Subcutaneous and intramuscular medicines

Last updated: Sunday, July 05, 2015

1. Subcutaneous (SC)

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Administration of drugs and fluids by the subcutaneous route may be by direct injection (e.g. insulin, enoxaparin), by intermittent or continuous infusion (e.g. diamorphine, terbutaline) or by implantation (e.g. testosterone). This route can be used when intravenous access becomes difficult (e.g. elderly or restless patients) and is particularly useful in palliative care.

The subcutaneous compartment can accommodate large volumes of fluid. Subcutaneous administration of fluid (‘hypodermoclysis’) can be a useful method of hydration in patients with terminal illness or following a stroke. The rate of administration should not normally exceed 2 litres in 24 hours at a single site.

The subcutaneous route is normally well tolerated, but pain, oedema and bruising can occur. Irritant drugs should not be given subcutaneously (e.g. prochlorperazine).

Common clinical problems

  • Mixing drugs in the same syringe, particularly in patients with terminal illness.
  • How to administer infusion fluids subcutaneously.

2. Intramuscular (IM)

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Intramuscular injections are used:

  • To ensure compliance (e.g. depot antipsychotics).
  • When other routes are less effective (e.g. hydroxocobalamin).
  • When other routes may be dangerous (e.g. epinephrine for anaphylaxis).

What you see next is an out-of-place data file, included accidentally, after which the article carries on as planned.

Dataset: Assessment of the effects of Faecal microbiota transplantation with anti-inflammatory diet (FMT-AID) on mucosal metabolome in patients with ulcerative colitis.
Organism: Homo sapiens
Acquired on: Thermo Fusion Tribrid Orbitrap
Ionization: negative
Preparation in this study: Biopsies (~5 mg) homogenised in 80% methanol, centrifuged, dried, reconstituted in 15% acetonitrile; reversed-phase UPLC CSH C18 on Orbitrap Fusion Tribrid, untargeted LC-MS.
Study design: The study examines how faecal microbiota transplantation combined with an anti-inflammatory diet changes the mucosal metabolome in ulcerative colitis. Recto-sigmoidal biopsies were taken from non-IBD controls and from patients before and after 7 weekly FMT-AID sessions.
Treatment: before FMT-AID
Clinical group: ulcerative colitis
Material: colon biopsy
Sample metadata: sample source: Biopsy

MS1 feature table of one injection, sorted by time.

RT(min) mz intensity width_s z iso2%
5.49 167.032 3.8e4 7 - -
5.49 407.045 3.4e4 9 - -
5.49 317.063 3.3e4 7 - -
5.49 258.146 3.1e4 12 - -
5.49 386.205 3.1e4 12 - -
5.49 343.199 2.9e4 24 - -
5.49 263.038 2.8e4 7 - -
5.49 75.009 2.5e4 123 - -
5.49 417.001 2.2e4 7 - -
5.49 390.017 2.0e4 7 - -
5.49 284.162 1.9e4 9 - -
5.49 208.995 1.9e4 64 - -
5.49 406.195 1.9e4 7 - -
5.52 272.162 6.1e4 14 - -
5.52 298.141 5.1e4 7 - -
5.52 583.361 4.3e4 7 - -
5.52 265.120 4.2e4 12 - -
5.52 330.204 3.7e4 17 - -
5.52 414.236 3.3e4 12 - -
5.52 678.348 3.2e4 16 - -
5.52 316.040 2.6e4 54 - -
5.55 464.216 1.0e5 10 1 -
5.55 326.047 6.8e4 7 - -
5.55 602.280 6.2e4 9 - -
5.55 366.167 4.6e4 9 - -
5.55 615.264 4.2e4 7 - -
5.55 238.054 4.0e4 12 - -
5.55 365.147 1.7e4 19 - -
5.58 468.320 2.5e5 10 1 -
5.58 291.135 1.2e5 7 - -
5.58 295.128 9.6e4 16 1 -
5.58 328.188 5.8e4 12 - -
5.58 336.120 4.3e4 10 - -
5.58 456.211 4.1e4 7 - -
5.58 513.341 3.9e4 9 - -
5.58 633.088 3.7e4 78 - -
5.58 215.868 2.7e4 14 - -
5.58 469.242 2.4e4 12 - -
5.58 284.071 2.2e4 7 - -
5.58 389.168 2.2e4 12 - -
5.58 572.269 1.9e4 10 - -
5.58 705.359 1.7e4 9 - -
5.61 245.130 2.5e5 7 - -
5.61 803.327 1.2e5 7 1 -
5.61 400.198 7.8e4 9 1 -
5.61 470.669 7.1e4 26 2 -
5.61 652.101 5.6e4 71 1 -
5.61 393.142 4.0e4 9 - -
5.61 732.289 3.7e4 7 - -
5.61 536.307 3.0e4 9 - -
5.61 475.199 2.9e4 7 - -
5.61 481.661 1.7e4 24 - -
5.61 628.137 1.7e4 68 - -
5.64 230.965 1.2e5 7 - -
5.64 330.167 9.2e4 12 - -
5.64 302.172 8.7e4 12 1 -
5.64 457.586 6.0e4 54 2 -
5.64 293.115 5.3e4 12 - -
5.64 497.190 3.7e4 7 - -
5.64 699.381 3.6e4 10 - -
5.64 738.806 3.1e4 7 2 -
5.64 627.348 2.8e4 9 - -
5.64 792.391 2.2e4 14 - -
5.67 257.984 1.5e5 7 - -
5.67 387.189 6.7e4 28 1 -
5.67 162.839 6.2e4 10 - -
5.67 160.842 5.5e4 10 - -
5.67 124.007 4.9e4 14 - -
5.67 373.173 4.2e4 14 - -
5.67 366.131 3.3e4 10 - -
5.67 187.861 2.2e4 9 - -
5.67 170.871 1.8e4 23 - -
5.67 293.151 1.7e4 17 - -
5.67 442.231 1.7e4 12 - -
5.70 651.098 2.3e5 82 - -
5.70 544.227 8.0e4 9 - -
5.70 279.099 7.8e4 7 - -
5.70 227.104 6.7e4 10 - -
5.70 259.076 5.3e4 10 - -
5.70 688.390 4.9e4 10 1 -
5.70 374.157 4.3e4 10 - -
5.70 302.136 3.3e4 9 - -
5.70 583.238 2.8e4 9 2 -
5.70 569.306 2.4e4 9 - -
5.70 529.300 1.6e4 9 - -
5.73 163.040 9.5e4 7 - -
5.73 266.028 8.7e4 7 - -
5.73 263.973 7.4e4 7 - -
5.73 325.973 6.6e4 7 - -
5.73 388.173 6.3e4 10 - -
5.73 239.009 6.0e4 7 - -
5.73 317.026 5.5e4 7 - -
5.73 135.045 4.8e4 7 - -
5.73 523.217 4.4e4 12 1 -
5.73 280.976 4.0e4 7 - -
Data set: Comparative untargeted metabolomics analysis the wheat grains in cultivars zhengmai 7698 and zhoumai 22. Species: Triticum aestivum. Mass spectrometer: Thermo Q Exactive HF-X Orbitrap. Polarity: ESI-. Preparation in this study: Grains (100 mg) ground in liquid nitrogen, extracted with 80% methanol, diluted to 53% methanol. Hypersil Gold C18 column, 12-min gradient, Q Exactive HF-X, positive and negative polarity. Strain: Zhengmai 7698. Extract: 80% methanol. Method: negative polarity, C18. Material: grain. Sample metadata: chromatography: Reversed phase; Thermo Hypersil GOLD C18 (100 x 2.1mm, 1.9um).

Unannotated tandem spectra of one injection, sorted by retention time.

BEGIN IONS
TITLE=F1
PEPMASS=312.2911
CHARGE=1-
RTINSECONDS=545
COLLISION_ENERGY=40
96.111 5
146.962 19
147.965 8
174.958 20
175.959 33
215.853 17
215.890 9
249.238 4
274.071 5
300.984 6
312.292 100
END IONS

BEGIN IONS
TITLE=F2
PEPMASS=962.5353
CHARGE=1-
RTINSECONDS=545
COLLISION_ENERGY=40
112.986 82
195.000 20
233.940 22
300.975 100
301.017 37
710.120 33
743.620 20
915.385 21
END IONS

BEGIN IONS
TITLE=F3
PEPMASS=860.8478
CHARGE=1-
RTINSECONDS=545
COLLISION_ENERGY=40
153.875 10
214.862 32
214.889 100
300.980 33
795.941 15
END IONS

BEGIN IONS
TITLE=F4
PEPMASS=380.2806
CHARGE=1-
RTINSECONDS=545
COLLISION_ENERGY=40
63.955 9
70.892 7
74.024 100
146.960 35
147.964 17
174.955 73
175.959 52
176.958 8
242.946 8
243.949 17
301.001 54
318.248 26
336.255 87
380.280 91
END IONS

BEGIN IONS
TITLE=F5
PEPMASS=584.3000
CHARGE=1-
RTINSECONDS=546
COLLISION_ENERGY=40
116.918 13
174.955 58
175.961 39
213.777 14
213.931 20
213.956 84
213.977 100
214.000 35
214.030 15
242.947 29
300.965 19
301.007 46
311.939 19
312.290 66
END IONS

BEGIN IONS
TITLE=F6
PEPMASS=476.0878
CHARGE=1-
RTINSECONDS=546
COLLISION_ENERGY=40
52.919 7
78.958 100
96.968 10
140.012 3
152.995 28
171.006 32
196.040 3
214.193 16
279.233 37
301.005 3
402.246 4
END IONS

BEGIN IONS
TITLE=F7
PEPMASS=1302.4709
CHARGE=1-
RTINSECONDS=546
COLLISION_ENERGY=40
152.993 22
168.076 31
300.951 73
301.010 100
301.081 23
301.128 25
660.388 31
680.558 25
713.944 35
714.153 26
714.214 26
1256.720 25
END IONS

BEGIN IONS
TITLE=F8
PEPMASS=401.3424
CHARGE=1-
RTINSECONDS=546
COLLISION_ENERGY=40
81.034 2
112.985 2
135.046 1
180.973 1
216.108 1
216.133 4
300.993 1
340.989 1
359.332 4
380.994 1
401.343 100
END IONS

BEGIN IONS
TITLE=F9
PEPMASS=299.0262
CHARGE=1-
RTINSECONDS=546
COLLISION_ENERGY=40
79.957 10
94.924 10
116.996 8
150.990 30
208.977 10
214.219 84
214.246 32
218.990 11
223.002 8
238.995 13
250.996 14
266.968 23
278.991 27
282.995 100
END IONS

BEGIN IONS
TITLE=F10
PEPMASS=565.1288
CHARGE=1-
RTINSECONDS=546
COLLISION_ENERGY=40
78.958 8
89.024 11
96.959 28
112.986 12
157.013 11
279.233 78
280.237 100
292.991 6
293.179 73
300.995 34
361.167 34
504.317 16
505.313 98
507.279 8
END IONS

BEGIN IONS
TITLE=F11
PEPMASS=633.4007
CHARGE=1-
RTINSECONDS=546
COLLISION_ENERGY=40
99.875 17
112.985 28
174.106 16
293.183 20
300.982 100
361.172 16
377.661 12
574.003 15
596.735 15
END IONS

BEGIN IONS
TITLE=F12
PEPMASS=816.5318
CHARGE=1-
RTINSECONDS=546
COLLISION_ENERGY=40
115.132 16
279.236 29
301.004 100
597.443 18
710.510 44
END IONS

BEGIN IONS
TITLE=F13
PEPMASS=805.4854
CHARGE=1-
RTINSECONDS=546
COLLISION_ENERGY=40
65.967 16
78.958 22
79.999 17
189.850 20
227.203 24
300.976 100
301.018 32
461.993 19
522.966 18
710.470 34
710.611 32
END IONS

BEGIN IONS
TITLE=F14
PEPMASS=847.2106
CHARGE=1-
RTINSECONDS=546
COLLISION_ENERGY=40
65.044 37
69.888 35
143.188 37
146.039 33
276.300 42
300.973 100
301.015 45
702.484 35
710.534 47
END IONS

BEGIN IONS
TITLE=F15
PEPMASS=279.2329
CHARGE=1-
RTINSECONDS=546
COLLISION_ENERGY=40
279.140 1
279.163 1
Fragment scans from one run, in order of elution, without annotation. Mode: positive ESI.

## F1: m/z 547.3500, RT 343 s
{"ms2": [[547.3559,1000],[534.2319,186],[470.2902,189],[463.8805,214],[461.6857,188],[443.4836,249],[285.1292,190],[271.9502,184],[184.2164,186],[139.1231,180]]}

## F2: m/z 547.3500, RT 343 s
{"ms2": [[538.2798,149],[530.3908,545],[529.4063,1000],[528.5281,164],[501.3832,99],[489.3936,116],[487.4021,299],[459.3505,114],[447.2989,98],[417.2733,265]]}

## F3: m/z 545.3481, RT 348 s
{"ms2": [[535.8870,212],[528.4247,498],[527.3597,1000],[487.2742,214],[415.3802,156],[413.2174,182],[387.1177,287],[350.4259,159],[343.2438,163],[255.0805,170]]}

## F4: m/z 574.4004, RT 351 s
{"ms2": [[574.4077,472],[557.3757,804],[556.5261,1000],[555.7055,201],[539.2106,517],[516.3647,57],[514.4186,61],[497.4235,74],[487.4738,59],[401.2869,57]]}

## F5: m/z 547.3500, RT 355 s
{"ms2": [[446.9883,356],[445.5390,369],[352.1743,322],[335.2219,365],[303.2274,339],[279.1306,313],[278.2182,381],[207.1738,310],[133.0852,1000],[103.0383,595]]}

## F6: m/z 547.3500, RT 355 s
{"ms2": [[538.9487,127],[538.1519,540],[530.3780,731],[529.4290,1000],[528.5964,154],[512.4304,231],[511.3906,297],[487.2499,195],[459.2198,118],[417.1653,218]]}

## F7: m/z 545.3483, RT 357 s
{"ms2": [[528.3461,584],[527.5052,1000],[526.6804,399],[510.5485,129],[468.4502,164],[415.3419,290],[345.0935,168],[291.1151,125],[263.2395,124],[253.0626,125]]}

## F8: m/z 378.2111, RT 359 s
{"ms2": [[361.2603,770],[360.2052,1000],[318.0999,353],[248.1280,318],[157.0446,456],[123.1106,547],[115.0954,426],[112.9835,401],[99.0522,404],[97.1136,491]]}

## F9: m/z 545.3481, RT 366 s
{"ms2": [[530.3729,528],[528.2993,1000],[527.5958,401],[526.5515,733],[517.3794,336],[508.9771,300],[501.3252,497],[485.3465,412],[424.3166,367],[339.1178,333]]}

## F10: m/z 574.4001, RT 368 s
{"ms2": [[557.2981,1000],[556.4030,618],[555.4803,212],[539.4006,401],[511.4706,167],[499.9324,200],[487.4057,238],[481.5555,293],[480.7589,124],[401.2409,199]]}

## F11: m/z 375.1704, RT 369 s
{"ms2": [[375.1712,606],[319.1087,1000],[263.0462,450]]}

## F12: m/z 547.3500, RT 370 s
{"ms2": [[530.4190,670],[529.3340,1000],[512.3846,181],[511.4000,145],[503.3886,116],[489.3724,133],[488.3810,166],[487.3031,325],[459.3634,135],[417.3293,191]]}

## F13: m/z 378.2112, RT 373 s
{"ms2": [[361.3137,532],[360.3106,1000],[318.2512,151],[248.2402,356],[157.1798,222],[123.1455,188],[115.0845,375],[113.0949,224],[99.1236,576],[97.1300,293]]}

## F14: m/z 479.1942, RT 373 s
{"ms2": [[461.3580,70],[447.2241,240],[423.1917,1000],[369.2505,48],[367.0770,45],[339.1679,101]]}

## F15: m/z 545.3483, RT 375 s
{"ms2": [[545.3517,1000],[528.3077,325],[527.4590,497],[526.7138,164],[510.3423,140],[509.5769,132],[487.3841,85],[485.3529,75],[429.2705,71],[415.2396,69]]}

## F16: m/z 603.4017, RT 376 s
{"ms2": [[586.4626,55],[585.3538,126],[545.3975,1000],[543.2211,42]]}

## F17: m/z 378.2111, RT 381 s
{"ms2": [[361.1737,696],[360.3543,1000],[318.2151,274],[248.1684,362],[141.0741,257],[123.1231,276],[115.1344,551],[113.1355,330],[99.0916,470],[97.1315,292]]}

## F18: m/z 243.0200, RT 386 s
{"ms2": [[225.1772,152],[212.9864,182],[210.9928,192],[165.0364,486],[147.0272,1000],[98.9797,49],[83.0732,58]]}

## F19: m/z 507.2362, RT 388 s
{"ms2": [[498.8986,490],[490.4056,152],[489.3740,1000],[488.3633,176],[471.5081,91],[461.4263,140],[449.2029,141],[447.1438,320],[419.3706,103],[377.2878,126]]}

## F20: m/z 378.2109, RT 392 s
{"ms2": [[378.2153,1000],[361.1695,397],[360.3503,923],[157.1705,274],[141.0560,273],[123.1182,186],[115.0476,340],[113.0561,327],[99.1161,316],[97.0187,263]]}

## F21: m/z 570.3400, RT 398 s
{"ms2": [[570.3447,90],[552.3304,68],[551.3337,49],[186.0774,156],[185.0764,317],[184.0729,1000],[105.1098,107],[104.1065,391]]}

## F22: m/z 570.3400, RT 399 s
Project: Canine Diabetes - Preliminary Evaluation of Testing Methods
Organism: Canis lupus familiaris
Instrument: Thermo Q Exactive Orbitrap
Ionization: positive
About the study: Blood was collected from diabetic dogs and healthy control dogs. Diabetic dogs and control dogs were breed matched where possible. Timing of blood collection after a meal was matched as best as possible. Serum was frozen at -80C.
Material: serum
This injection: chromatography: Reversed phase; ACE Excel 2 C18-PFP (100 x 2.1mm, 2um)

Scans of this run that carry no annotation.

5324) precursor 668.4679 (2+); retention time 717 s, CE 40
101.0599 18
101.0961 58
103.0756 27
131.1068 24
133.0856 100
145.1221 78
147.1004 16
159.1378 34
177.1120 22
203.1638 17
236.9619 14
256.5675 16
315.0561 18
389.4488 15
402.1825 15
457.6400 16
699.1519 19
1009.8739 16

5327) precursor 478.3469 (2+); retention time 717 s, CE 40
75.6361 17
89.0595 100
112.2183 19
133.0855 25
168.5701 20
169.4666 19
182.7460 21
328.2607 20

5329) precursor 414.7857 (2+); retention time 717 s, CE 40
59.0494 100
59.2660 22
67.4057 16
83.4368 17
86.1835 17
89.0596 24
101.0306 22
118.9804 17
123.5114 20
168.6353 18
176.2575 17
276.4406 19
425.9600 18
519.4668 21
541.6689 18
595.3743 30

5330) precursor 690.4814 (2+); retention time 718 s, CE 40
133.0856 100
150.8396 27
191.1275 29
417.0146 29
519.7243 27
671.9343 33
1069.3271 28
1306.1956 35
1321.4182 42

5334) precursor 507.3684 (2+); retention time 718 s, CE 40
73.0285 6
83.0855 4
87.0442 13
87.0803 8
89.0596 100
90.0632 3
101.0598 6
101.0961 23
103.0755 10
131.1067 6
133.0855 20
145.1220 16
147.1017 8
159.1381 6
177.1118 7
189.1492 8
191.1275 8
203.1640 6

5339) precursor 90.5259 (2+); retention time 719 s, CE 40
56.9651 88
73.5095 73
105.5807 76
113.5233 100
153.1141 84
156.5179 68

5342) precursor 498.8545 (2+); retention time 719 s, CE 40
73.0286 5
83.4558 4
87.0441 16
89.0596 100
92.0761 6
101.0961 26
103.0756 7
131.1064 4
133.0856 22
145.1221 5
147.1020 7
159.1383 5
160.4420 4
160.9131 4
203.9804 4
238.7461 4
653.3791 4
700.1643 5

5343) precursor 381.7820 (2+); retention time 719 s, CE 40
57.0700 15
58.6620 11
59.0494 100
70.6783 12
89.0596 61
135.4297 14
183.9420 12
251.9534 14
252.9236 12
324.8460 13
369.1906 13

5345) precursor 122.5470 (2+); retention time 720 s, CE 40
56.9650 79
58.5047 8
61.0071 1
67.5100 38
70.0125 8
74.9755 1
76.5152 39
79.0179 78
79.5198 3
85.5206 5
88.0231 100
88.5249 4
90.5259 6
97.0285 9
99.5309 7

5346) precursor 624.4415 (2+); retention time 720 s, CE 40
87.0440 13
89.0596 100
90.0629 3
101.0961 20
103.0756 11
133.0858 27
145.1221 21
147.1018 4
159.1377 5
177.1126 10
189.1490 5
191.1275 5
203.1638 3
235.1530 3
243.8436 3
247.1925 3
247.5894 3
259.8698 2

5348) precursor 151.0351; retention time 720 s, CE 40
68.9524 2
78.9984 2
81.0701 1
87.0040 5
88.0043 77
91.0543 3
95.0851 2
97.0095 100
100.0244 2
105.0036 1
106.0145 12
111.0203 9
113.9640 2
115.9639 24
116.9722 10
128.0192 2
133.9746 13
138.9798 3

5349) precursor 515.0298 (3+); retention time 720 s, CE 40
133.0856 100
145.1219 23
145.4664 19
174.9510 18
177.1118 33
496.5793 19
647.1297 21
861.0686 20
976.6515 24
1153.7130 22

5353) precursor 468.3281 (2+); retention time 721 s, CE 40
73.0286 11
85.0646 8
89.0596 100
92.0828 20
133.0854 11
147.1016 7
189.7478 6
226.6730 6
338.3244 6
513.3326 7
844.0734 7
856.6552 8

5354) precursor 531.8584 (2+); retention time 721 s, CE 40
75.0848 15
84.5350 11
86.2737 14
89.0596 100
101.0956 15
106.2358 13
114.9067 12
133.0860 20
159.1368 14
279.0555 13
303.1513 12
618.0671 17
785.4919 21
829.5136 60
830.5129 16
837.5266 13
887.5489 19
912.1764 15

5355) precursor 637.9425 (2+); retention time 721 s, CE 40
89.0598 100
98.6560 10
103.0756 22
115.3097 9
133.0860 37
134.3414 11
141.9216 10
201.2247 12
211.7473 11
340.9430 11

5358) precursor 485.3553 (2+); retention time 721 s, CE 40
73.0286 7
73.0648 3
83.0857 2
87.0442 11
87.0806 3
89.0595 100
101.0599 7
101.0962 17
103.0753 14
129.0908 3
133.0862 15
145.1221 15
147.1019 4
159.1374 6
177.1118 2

• When a prolonged duration of action is desired (e.g. depot medroxyprogesterone).
  • As a short-term alternative to intravenous administration (e.g. morphine).

The intramuscular route is not suitable if a rapid onset of action is required. It is also more uncomfortable for the patient and only small volumes can be given (typically no more than 3mL). IM injection of certain drugs may cause pain, abscesses or bleeding (e.g. NSAIDs, iron). The route is avoided in patients with increased bleeding risk (e.g. raised INR, low platelet count) to prevent injection site haemorrhage, and in those with decreased muscle mass.

Common clinical problems

  • Clinicians may ask you about the IM route as an alternative option to IV where the latter cannot be used. In practice you probably won’t be asked many questions about intramuscular drug administration although this route is more common in some clinical areas than others (notably mental health).